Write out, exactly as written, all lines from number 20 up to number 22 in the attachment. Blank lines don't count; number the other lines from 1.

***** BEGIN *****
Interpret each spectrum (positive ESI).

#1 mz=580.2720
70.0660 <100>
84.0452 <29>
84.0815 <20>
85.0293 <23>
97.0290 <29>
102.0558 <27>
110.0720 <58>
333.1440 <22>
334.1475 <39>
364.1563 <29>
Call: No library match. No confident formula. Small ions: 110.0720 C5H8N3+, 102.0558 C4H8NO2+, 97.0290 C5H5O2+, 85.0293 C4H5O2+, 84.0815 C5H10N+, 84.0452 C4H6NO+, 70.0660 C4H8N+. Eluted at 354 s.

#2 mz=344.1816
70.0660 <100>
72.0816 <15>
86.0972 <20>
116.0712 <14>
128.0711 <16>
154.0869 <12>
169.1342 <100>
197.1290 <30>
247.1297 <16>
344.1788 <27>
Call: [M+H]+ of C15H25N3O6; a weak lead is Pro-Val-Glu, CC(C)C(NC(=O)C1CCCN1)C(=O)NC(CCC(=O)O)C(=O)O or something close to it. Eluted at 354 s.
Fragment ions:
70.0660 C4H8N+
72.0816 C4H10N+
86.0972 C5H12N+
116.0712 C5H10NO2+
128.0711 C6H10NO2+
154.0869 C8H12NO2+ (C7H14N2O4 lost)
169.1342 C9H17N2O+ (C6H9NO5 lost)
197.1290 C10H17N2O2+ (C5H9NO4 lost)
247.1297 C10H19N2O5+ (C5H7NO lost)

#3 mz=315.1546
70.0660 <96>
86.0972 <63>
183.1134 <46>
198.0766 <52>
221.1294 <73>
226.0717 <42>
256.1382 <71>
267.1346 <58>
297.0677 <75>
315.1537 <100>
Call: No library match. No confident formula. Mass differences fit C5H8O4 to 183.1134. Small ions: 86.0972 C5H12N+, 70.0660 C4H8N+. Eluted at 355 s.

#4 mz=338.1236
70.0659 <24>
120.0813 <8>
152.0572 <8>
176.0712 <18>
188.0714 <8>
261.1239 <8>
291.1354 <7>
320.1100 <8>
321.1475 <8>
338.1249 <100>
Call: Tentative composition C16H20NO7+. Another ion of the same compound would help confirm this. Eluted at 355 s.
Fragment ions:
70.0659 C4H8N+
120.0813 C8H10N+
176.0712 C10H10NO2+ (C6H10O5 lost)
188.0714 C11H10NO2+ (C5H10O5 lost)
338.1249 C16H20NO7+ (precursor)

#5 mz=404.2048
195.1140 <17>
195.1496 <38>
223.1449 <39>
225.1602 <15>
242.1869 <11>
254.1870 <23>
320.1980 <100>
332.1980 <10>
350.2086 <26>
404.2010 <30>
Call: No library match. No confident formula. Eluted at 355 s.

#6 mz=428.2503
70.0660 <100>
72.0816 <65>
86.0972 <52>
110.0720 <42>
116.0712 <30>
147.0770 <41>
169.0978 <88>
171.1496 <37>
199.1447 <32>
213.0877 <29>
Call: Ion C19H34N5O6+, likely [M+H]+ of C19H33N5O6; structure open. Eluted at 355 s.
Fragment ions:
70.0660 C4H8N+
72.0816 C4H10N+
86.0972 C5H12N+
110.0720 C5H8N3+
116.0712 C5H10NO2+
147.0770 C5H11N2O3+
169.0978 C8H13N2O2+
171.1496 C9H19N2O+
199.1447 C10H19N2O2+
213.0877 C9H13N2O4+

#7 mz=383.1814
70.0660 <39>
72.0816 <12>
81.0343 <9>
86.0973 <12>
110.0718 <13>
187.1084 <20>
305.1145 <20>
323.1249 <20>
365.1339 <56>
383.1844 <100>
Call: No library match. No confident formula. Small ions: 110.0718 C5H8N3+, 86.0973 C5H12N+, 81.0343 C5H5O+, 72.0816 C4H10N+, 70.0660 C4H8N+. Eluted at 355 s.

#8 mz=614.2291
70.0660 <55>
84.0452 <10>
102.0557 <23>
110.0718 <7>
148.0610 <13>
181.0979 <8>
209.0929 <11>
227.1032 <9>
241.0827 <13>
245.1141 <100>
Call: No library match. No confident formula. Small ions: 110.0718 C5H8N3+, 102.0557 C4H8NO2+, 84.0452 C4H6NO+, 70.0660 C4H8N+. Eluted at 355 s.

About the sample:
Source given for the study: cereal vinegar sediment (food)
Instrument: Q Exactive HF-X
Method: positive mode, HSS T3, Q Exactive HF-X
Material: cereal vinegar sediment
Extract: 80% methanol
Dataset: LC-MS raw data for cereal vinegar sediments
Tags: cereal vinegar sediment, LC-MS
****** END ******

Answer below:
154.0869 <12>
169.1342 <100>
197.1290 <30>